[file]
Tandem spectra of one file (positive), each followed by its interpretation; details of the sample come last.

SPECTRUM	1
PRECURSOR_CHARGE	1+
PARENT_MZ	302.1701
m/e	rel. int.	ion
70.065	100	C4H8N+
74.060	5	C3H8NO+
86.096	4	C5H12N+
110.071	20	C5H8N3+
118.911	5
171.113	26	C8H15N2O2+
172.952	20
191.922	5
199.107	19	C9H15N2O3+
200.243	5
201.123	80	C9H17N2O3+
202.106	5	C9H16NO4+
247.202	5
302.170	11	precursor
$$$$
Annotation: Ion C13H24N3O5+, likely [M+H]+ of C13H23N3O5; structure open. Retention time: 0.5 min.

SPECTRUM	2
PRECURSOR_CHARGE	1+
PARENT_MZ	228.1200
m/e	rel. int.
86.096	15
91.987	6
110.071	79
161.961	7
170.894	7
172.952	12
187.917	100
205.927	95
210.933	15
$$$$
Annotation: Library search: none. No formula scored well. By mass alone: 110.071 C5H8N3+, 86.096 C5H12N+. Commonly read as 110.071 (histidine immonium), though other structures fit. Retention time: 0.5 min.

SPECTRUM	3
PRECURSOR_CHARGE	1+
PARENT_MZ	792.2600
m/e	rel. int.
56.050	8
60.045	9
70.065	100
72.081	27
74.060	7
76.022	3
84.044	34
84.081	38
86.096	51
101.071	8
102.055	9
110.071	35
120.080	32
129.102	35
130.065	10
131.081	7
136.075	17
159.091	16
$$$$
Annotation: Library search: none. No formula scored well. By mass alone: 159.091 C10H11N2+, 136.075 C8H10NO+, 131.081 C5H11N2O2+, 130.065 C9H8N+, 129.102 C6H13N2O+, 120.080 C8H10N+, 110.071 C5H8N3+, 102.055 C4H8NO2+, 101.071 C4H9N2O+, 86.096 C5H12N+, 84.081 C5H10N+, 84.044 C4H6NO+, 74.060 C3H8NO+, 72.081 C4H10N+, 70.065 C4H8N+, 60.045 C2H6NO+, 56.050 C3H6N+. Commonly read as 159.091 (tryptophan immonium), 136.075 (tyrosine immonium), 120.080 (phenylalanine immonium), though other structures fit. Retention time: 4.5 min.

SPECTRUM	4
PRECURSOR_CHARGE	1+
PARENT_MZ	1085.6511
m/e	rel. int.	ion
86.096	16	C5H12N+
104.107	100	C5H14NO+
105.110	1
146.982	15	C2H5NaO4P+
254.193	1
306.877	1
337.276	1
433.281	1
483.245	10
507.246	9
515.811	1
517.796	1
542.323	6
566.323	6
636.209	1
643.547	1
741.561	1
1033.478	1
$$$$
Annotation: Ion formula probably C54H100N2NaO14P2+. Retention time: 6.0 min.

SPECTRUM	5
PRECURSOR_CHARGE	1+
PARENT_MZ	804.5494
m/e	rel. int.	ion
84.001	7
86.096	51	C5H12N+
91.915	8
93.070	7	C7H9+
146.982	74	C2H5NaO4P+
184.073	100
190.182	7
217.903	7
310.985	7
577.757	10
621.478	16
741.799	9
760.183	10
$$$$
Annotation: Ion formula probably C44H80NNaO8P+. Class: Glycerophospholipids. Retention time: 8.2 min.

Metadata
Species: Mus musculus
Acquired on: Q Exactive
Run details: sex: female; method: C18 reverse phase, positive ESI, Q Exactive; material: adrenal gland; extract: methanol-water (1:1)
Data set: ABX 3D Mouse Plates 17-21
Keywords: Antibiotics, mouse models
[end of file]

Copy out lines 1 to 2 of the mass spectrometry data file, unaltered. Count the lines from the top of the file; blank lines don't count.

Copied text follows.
Tandem spectra of one file (positive), each followed by its interpretation; details of the sample come last.

SPECTRUM	1